your door like beggars the day after a feast?” “Stranger,” she replied, “ it is nothing more than a crowd of impudent ghosts, who are continually upbraiding my master with the failure of his prescriptions. Now as there were pretty nearly five hundred of this order, our young merchant, without troubling himself with any calculations, or staying to consider that this number was small or great in proportion to the extent of the physician's practice, or that his superior skill might have drawn to him all the most desperate cases, yielded to his first ima pressions, and marched away in great good-humour with his own penetration.

Before the next house there were not more than three hundred ghosts, which, however, was a formidable number, in our traveller's estimation, and fixed his opinion respecting the merit of the doctor. A circumstance that puzzled him not a little was, that the magnitude and respectability of the houses de creased in the sarne ratio with the number of the ghosts which were ranged before them; for it seemed reasonable to conclude, that the best physicians would be best lodged, on account of their superior gains. But this was entering too much into calculation; so on he went, till he came to the end of the street, where was a small house of one story, and with only one ghost before it. « Here," said he, “ without doubt lives the man whom the Prophet has destined to be my restorer: with only one ghost in all his practice, it is odds indeed against my being the second." So saying, he knocked boldly at the door, and was introduced to the doctor by a very plump and rosy maid-servant. Having made his case known, he was promised a speedy deliverance; and accordingly was put to bed, and operated upon so many ways, that in a short time he was reduced to a most deplorable condition.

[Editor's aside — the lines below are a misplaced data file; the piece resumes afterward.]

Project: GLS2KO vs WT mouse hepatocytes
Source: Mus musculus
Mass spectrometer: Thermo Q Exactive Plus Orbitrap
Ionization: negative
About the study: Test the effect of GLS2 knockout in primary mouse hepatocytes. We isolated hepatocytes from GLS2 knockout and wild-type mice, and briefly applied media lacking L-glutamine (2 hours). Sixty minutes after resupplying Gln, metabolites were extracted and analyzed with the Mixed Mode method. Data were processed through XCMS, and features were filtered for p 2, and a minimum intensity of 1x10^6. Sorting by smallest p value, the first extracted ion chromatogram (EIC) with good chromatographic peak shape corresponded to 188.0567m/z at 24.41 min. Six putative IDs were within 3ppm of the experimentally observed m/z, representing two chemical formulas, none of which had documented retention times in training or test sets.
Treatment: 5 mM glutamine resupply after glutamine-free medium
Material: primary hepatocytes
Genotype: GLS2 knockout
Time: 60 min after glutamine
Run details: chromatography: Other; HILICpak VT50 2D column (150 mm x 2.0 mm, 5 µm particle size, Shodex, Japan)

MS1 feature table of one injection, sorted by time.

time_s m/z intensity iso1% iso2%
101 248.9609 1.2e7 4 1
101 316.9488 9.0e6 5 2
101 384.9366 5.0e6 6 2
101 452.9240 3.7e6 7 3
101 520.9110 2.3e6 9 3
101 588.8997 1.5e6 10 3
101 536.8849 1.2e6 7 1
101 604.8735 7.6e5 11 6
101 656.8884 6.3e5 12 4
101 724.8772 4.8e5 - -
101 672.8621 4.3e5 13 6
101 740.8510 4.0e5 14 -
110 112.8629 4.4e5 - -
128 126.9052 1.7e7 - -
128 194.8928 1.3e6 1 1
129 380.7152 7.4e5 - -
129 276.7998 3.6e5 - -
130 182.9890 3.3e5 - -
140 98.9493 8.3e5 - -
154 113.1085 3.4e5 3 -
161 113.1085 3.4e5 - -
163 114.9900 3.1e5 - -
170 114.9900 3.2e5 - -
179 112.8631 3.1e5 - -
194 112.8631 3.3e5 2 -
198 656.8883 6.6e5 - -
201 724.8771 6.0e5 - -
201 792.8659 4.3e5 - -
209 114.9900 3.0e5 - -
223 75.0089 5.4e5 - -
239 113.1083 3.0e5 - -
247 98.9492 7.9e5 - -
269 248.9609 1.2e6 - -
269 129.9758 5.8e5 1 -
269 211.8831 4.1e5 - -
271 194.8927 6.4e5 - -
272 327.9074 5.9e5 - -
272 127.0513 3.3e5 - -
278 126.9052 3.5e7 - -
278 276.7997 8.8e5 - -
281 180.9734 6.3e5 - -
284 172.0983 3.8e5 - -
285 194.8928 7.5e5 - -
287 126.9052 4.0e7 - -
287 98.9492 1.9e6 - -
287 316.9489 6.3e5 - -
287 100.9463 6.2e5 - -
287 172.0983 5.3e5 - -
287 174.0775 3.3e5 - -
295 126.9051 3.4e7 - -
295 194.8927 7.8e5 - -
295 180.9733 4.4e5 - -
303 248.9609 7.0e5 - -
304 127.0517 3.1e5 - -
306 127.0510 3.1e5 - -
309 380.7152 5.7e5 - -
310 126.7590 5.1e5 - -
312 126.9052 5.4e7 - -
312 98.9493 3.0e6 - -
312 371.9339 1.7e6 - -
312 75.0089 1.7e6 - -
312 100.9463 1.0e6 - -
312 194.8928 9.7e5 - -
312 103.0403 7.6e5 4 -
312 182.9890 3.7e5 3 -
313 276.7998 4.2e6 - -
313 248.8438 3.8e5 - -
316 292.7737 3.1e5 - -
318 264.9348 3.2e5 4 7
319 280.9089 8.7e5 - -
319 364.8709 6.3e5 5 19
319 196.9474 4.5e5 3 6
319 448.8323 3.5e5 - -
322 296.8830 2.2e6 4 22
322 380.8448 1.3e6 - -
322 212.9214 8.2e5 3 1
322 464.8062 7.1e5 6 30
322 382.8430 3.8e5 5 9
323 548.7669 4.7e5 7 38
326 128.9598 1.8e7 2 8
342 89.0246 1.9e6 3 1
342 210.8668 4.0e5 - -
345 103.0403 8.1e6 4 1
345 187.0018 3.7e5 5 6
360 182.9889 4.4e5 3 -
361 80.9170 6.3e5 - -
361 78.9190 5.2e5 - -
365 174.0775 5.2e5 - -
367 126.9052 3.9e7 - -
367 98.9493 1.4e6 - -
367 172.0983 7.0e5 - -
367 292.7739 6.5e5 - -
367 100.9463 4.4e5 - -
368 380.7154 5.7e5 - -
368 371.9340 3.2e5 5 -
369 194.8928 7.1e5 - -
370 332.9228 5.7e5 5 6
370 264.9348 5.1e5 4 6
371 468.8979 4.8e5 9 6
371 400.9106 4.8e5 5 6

He did such honour to the doctor's medicines, that at the end of the fourth day he found it advisable to make his will. The notary could not help expressing his surprise that a person of such large property should put himself into such hands; and asked him, if any severe calamities had reduced him to this act of desperation? This brought on a conversation, in which it transpired, that our young traveller was only the second patient that had fallen under the doctor's care since he had entered into the profession about three years ago. The notary, who happened to be an honest man, was touched with compassion at the melancholy situation of the dying merchant. Having finished the business of the will, he proposed to him a trial of some more eminent physician; and having satisfied the oneghost doctor with the pretence of changing the air, removed the patient with great care, in a litter, to the house where he had first applied, and had been frightened away by the five hundred ghosts. On entering the house, the merchant was astonished to see the poor consumptive maiden, who had opened the door to him a little time ago, converted into a very florid and healthy person. This raised in him great hopes, which were amply justified by the event: for in the course of two weeks he returned to